Byrd Retrospective Festival: A chance to remember — or learn about — Donald Byrd's dazzling artistry
Seattle's Spectrum Dance Theater serves up a generous mix of past and present with its "Byrd Retrospective Festival," highlighting works by Spectrum artistic director Donald Byrd.
Seattle Times arts writer
Byrd Retrospective Festival
Spectrum Dance Theater performs three different programs over three weekends, 7:30 p.m. Fridays and Saturdays, 5:30 p.m. Sundays, Friday-Oct. 25, Madrona Dance Studio, 800 Lake Washington Blvd., Seattle; tickets $15 advance, $18 at the door, except Friday, which is $30 for show/party; festival pass is $40, but doesn't include Friday's show/party (206-325-4161, brownpapertickets.com or e-mail ticket@ spectrumdance.org).
Something old, something new, with a few things borrowed — but most items on the program springing from the twisting, torquing dance imagination of Donald Byrd.
Spectrum Dance Theater's Byrd Retrospective Festival is a three-week survey of the Spectrum artistic director's dance-making career, with some glimpses at a handful of non-Byrd pieces brought into the company's repertoire in the last several years.
If you've never ventured to Madrona Dance Studio to see these dancers up close in all their fiery, sweaty glory, this is your chance. And if you're a longtime fan wanting to revisit Byrd favorites — or excerpts from old favorites, in the case of "Bhangra Fever" and "The Sleeping Beauty Notebook" — you probably already have your tickets.
"Retrospective" showcases 16 pieces drawn from Byrd's work with Spectrum (2002-09) and his New York-based company, Donald Byrd/The Group (1978-2002). That includes Byrd's "Sentimental Cannibalism" from 1993, a techno-driven war of the sexes that blew off the roof at the Moore Theatre earlier this year. Byrd's more recent "Klavierstucke" (2008) is another highlight, as it teases — or sometimes yanks — richly contradictory moves and meanings from a Brahms piano score, while "... and their souls will understand" (2004), a Portuguese fado-inspired piece, imposes pleasurably formal constraints on erupting dance energies.
Revivals of work by Merce Cunningham, Gus Solomons Jr., Thaddeus Davis and Pacific Northwest Ballet's Olivier Wevers are also on the program. Guest artists include former Spectrum dancer Allison Keppel and former Donald Byrd/The Group dancer Jamal Storey — both stunning performers.
There will be Friday-night "surprises," in terms of both dances and guest musicians and dancers, on Oct. 16 and 23. At Friday's festival kickoff benefit, Spectrum fans can get their first look at the sexy, athletic things Byrd is doing with "The Rite of Spring," set to a piano-and-percussion transcription of Stravinsky's masterpiece by the Trio Diaghilev.
The retrospective, Byrd says, is intended to show how Spectrum is growing some "institutional roots" as it fosters local choreographic talent and acquires work by past masters.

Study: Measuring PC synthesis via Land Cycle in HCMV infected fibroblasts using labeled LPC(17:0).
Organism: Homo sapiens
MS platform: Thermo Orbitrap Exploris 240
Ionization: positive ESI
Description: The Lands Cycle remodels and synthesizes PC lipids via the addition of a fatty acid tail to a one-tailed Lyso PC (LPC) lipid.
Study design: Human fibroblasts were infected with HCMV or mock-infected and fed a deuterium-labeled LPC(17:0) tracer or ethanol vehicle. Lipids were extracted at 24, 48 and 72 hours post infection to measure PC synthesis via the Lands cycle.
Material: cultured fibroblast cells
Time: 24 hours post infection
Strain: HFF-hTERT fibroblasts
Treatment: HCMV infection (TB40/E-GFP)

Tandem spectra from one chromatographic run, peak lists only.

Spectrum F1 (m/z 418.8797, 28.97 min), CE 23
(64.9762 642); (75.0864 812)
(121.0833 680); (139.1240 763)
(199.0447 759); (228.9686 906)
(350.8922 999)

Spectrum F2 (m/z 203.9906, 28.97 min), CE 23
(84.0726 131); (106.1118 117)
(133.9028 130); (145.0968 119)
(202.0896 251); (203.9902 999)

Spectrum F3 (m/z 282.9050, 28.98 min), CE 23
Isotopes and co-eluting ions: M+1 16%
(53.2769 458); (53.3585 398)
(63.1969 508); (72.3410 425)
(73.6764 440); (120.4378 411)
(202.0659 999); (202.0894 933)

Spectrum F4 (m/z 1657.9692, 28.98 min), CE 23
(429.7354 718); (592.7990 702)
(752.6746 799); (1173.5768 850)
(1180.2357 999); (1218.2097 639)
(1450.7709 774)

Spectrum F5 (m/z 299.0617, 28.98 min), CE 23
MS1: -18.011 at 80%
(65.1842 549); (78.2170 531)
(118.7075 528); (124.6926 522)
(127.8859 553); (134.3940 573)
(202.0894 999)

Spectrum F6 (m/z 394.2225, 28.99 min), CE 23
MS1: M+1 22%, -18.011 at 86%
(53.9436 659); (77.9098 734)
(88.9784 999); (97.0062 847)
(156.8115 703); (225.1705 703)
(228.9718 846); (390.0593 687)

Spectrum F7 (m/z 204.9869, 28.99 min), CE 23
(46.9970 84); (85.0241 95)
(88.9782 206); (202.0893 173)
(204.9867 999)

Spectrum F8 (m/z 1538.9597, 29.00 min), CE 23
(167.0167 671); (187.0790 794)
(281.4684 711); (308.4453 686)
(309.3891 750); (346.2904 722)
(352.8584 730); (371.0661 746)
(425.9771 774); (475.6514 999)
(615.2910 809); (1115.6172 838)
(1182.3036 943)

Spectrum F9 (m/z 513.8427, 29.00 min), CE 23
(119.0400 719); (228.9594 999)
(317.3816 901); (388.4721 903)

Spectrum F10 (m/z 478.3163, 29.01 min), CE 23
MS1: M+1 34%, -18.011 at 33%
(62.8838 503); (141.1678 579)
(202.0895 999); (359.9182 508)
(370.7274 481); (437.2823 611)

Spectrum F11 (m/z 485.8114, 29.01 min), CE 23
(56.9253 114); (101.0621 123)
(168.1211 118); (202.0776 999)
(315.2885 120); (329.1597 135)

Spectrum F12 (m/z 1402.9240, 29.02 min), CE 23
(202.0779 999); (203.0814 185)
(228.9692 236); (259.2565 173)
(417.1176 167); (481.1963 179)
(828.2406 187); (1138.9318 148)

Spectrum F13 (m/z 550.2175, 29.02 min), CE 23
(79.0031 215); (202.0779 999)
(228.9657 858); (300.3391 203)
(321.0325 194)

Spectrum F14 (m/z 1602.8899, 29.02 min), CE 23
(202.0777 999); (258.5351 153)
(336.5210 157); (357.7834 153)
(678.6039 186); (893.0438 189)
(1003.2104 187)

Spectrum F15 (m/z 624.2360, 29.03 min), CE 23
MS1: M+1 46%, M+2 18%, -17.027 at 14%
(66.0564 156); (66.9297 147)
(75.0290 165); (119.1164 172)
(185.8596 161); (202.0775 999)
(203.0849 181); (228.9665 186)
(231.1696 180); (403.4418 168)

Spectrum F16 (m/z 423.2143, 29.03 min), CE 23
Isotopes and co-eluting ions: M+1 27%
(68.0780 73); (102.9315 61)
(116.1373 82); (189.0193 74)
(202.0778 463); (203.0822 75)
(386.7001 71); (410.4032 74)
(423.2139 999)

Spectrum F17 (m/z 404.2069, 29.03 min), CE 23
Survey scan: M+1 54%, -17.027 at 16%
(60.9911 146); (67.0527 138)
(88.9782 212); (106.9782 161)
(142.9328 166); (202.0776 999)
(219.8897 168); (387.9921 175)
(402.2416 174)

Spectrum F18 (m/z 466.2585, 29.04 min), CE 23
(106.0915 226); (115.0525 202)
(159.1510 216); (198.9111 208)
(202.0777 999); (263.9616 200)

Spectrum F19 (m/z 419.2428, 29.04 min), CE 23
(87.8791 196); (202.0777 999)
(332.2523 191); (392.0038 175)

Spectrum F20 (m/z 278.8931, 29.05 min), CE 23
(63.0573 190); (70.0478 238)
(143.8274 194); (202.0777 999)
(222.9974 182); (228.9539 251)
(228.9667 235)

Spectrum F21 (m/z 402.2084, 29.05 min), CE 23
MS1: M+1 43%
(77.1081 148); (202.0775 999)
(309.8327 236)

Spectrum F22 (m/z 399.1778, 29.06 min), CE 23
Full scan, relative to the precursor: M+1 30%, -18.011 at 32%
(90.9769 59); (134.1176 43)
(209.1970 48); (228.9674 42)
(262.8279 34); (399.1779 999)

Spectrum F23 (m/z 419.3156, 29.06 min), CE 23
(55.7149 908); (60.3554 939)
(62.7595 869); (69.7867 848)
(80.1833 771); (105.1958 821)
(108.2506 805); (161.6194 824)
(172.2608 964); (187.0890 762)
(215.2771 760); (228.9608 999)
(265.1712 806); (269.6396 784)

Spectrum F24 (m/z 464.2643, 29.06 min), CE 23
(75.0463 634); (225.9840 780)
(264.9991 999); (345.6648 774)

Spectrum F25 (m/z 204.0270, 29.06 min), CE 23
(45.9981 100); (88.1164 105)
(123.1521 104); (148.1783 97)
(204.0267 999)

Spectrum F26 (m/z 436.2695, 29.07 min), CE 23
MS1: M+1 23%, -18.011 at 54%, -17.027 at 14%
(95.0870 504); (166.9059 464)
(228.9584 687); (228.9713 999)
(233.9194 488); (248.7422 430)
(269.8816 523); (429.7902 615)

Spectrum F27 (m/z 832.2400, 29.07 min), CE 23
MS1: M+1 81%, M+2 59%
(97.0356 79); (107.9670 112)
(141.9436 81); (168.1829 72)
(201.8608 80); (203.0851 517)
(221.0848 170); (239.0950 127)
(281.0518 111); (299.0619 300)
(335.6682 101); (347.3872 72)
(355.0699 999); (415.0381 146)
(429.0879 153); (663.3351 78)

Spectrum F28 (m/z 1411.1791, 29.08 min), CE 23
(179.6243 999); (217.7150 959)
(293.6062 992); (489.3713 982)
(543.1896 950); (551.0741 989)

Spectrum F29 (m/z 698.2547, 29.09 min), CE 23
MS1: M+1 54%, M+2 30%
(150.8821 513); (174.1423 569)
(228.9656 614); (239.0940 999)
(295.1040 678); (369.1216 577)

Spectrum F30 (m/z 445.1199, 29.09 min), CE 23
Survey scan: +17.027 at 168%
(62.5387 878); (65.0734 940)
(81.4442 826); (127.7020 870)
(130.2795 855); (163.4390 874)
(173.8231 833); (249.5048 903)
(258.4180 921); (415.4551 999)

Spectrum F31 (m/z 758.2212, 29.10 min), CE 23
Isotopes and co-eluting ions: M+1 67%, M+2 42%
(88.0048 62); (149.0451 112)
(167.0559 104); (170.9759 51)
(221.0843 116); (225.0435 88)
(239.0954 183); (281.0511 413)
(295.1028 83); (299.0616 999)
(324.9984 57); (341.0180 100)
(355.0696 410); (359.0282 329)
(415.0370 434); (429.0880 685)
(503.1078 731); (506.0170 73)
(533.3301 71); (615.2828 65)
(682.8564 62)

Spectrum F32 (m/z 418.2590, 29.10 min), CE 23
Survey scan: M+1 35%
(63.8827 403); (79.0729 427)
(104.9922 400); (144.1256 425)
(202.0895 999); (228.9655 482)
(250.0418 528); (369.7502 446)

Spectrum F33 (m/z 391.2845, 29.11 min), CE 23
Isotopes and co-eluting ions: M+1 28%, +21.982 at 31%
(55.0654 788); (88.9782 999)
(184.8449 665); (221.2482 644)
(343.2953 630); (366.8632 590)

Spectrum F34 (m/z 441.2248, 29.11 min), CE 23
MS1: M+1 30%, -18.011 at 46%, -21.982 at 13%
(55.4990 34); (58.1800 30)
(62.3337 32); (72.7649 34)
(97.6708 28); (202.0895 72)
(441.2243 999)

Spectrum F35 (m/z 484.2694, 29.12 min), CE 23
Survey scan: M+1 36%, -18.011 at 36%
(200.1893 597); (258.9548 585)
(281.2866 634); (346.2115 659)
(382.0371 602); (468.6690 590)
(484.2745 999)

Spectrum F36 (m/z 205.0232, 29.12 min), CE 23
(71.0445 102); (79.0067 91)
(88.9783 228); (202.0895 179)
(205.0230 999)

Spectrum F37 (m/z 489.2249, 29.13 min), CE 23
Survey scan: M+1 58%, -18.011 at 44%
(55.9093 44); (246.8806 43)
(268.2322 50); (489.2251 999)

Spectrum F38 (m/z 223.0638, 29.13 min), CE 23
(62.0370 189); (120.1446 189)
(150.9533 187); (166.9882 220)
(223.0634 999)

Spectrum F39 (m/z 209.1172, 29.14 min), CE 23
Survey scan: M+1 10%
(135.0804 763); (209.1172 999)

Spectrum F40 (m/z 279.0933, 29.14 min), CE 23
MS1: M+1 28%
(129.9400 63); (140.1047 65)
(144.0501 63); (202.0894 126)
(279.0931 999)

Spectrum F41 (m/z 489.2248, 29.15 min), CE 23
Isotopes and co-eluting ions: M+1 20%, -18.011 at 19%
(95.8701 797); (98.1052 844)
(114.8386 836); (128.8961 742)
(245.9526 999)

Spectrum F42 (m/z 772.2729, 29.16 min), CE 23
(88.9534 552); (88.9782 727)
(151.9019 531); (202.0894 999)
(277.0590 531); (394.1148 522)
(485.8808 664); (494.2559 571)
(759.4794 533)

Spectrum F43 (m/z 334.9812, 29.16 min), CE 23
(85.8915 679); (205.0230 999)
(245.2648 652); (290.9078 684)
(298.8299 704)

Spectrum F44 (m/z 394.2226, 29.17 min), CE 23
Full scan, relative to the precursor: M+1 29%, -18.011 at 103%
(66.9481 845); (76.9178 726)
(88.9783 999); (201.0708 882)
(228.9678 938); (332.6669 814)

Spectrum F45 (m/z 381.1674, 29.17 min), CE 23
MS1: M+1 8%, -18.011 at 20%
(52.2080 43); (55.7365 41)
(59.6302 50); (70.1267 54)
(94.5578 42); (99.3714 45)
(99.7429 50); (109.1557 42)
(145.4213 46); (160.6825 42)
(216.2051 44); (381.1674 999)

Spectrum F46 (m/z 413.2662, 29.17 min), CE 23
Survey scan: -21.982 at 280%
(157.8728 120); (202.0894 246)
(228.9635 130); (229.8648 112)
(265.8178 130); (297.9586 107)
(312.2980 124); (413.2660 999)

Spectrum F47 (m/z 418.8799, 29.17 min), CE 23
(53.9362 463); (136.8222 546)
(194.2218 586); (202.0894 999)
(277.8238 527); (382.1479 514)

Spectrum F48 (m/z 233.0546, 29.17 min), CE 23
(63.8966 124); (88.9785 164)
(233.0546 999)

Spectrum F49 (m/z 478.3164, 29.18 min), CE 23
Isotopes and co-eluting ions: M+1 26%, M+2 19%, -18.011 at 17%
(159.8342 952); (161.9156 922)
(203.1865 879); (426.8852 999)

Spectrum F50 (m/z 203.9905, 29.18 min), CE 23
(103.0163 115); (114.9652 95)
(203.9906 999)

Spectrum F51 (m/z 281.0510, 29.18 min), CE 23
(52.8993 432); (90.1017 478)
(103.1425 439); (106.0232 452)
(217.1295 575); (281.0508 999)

Still, it's Byrd's own dazzling pieces that are the draw here. The spicing of Spectrum's repertoire with work by outside choreographers sometimes only highlights just how striking Byrd's own artistry is. ("Sentimental Cannibalism," frankly, eclipsed the Cunningham and Solomons pieces that were billed with it at the Moore.)
Spectrum has seen some significant turnover this year. Two key performers, Hannah Lagerway and Lara Seefeldt, have moved onto other dance opportunities — but for Byrd, even the unexpected departure of a dancer can have its upside.
"Whenever I got too focused on one or two dancers," he says, "it actually seemed to work to the detriment, in some ways, of the company."
He cites the example of David Alewine, who was the company's male star during his 2003-07 tenure with Spectrum. "I was just so enamored of David as a performer," Byrd recalls. "His level of artistry and expressiveness, I thought, were so extraordinary ... It was like there was no room for anyone else: 'Well, let me do this for David.' So it took David leaving, in some ways, for me to see that there were other gifted and talented people here, people that I could nurture and support."
New dancers, Byrd adds, inherently bring with them a "different way of looking" at old work. And the introduction of old pieces by Donald Byrd/The Group into Spectrum's repertoire provides the company's current lineup of dancers with "useful information" about the pieces they're doing now.
Byrd is reluctant to identify specific dancers he feels are doing breakthrough work. Instead, he tries to challenge everybody: "What I've said to them is that when a dancer leaves, there's an opportunity that exists then for somebody to step forward."
Keppel, along with two dancers from Donald Byrd/The Group, have been in town, helping Byrd stage the retrospective. What do dancers from his old troupe think of some of his newer work?
"I think it does kind of surprise them, because the physicality is different."
His New York work, he says, was "much more centered inside balletic technique." When he came to Seattle, he started exploring "a more full-bodied physicality. There's a lot more stuff on the ground. It's athletic in a different kind of way. ... Sometimes the Donald Byrd/The Group dancers, when they see it, they'll say, 'That's some crazy stuff you're doing.' "
Along with trying new things, Byrd has his choreographic legacy in mind with "Retrospective." "Each group of dancers at Spectrum has to be able to embody the history of the organization since I've been here and the aesthetics that I'm working with. So this is a great way to give them a crash course in all of that."
It should prove an invigorating crash course for Seattle dance fans, too.
Check www.spectrumdance.org for details on each weekend's program.
Michael Upchurch: email@example.com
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